Have you ever wondered how on earth old film cameras added the date onto photos? I know I was always curious about this as a kid. Well, Ben Krasnow of Applied Science has the answer to our question. In the latest teardown, he disassembles an old camera from 1990 to show us how it superimposes the date onto photos.
We really didn’t know what to expect going into this. Panasonic hasn’t even made an APS-C body before, nevermind a full-frame flagship mirrorless camera. Though, it seems they realized the S1 series needed to make a splash if its release was going to trail behind Canon and Nikon’s first foray into professional-grade mirrorless cameras because the Panasonic S1R is massive.
This body is titanic compared to its competitors: the A7R III, Z7, and EOS R. Panasonic has decisively abandoned the notion that photographers want mirrorless cameras because of their reduced size and weight. The Panasonic S1R weighs in at 1.98 pounds. That’s about half a pound heavier than the Z7, or less than an ounce shy of the medium format Fuji GFX 50S! This camera is a beast!
I’d think most people were pleasantly surprised with the release of the EOS RP. Full-frame mirrorless cameras were getting increasingly sophisticated, which is a good thing, but they were getting increasingly expensive along the way. After all, it’s the enthusiast and prosumer crowd that wants mirrorless cameras more than anyone else.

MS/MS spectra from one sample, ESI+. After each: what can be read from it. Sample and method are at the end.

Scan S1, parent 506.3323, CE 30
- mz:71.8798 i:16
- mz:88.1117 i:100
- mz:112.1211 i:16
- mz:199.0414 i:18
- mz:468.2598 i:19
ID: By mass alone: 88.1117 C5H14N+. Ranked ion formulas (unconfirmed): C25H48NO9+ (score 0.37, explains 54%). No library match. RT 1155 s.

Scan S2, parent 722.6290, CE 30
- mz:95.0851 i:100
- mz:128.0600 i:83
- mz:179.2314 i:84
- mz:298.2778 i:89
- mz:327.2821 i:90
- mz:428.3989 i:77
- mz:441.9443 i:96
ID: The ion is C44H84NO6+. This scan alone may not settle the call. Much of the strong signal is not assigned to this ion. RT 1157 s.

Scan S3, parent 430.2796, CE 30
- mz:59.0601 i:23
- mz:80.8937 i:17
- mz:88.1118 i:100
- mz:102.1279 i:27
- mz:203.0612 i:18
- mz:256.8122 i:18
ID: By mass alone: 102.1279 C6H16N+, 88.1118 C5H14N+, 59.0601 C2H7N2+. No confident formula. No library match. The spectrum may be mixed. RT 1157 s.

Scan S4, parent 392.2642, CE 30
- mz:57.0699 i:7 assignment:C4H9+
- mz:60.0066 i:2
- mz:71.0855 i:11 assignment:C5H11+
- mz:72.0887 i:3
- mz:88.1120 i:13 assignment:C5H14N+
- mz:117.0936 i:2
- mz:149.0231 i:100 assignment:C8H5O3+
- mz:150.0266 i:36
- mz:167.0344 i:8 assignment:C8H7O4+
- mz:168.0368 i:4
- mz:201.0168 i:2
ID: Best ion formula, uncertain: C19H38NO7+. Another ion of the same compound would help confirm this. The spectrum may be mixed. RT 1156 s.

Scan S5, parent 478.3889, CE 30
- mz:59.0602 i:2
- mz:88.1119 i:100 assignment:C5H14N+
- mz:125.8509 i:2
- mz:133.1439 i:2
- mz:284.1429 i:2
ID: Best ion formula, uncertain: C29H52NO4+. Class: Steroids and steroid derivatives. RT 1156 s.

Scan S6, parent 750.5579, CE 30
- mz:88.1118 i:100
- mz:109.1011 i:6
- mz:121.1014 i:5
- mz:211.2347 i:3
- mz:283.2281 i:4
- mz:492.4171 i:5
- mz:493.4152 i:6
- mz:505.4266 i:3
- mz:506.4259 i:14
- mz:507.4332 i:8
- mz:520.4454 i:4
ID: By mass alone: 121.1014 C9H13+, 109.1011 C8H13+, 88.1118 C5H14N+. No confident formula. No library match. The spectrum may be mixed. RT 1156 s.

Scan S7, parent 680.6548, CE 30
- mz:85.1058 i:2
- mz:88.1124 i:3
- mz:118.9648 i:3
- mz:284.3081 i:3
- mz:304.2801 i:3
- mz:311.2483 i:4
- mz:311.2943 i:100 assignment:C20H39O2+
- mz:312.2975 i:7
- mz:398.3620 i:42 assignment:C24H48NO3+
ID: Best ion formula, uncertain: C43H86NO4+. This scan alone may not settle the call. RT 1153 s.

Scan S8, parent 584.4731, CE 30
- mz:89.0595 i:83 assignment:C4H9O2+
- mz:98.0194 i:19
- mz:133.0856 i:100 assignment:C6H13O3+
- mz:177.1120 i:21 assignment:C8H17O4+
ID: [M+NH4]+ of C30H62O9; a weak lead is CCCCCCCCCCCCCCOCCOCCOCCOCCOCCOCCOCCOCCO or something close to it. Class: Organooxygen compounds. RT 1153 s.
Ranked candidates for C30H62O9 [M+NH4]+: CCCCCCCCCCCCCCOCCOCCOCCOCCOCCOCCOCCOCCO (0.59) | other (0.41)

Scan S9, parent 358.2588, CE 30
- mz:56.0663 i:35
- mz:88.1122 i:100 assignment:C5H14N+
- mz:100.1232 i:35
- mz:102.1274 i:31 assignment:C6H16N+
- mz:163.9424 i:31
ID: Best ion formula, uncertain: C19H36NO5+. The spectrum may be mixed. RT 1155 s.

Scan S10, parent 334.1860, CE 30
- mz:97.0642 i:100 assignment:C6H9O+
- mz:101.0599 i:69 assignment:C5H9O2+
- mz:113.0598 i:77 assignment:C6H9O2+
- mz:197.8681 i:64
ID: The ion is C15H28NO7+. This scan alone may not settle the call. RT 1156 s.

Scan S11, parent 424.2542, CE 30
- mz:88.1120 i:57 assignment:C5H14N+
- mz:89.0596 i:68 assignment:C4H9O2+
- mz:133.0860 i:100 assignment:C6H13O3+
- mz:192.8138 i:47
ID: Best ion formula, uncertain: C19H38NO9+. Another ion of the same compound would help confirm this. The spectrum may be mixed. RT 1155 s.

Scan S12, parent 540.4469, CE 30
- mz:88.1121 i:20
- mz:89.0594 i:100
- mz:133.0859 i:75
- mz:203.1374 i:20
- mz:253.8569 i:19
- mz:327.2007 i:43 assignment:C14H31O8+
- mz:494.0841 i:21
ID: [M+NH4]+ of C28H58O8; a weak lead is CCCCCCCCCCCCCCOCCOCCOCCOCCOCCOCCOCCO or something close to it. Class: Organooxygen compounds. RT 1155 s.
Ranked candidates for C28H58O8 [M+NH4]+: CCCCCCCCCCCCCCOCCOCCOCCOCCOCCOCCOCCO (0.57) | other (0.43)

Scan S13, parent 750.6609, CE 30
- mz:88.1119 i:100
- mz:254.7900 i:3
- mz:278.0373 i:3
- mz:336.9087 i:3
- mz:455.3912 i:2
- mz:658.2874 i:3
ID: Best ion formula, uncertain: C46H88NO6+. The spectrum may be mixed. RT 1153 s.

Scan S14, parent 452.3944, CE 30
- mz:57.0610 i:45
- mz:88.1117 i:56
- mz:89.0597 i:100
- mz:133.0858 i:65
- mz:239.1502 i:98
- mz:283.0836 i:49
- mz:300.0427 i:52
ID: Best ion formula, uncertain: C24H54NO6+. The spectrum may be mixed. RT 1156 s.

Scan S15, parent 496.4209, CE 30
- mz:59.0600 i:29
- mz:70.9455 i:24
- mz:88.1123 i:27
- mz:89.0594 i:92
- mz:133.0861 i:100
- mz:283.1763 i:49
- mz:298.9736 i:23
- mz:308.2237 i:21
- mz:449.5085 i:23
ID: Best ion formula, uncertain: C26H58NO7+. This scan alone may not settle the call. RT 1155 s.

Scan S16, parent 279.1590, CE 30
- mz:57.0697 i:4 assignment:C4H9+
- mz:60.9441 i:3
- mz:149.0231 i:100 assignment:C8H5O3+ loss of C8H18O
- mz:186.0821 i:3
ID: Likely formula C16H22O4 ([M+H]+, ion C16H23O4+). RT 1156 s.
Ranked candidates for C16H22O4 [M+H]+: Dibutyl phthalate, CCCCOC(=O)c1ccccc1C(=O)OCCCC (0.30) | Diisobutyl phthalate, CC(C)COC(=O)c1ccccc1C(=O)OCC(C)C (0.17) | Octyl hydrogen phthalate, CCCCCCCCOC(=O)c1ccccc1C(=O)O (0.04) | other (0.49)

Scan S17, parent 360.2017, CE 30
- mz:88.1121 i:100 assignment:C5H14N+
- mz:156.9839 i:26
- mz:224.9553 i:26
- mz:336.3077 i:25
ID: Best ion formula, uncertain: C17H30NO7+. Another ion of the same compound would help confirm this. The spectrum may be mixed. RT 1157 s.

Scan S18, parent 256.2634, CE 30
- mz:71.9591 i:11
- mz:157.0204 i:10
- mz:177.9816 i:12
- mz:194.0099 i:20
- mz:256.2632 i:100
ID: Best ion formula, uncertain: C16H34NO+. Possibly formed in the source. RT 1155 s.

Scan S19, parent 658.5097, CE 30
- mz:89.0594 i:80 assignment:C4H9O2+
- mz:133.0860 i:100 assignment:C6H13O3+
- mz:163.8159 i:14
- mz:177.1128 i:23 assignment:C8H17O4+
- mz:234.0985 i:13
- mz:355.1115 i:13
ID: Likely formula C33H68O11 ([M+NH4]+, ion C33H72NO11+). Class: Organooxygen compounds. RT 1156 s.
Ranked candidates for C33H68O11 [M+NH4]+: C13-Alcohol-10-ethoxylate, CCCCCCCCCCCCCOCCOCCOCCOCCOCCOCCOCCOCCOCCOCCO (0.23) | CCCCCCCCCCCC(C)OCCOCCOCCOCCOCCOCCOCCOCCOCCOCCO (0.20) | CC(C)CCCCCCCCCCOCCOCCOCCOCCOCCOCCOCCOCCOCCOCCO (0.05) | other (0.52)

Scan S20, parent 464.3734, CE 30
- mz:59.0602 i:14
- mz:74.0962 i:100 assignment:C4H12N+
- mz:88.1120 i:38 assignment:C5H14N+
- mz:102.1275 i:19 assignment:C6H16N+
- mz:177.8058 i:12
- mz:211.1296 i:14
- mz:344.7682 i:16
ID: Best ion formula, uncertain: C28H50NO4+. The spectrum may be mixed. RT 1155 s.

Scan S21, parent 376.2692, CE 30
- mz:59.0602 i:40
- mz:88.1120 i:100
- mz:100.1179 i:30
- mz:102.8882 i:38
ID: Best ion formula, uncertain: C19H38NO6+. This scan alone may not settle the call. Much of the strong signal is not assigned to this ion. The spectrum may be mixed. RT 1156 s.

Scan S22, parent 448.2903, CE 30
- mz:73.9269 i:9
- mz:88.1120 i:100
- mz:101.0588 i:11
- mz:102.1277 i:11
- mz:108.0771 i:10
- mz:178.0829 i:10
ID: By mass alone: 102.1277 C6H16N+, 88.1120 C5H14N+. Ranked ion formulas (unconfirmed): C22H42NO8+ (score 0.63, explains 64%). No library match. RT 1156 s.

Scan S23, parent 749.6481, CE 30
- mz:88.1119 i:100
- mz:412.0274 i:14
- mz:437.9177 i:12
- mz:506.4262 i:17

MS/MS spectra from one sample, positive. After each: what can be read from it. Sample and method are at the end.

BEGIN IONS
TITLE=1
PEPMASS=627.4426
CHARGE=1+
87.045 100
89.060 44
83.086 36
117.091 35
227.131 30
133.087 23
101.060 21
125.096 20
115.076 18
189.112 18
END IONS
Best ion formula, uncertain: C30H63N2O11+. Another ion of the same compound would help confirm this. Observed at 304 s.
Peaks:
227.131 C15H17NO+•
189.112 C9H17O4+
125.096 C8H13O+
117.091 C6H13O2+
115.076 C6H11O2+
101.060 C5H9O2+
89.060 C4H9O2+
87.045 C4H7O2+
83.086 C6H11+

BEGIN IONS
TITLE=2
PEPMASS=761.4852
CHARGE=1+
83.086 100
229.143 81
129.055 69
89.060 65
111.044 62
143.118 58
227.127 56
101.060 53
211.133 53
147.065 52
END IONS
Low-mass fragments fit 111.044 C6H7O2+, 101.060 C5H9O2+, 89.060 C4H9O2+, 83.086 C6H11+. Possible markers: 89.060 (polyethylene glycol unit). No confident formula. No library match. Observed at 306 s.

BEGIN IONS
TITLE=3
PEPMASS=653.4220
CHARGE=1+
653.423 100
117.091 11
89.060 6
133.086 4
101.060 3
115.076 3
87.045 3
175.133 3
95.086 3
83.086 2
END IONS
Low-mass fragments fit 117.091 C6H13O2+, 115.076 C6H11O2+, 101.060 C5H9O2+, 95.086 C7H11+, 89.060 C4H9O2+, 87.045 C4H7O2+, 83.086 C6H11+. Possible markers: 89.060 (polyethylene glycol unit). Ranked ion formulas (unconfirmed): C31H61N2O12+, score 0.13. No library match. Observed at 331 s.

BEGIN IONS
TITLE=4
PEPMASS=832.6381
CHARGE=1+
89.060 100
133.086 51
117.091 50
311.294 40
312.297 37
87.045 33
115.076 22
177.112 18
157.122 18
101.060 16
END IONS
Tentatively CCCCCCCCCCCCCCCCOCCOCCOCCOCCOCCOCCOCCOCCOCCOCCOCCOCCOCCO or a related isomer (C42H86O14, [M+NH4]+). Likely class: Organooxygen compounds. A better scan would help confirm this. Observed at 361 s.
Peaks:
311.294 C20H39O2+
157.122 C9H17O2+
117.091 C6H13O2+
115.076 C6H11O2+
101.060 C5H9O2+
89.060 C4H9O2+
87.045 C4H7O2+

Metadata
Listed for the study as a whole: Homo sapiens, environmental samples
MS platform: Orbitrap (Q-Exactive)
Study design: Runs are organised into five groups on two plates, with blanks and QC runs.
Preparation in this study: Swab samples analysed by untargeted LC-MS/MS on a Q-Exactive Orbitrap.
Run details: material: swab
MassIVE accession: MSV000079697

Top tier professional photographers are still largely sticking with traditional DSLRs, for now. The only full-frame mirrorless options for that growing crowd of serious but not seriously paid photographers were the now-5-year-old (time is really flying) Sony A7 II or the even older and clunkier A7. Anything with current tech would run you $2,000 minimum, namely the A7 III. I’m not saying this camera wasn’t an absolute steal considering what it can do, but $2,000 is still a lot of money for most people who do not shoot full-time for a living and leaves little room for modern, mount-native glass. If only there was something to fill that gap.
LensRentals has posted some fantastic teardowns with impressive regularity over the years, but it’s rare that we see them put something together. They thought that it was about time to show off building a lens, after shooting timelapse of tearing down the massive C-4 Optics 4.9mm f/3.5 Hyperfisheye prototype lens from scratch, LensRentals founder, Roger Cicala posted a detailed write up of the lens being reconstructed from scratch.
Unlike most of the lenses today, this lens is all mechanical. There’s no fancy autofocus, image stabilisation or electronics to deal with. And that short 4.9mm focal length offers an insane 270° field of view. Yes, it can see behind itself!
Nearly two months ago, we dove into the Nikon Z7 and showed you what was happing inside all the way down to the sensor. Today, we did the same with the Z7’s standard resolution counterpart, the Nikon Z6. At 25 megapixels and just under $2000 MSRP, the Z6 is encroaching on the Sony A7 III’s turf. The A7 III has proven itself to be a high-performing, tuned down version of the A7R III, “the basic model”, delivering beyond what the market is accustomed to at that price point. So, does the Z6 meet this new standard for the $2000 camera body? The specs certainly check out, but what about the build? Is the Z6 as well built as the Z7, or did Nikon cut corners to meet the lower price point?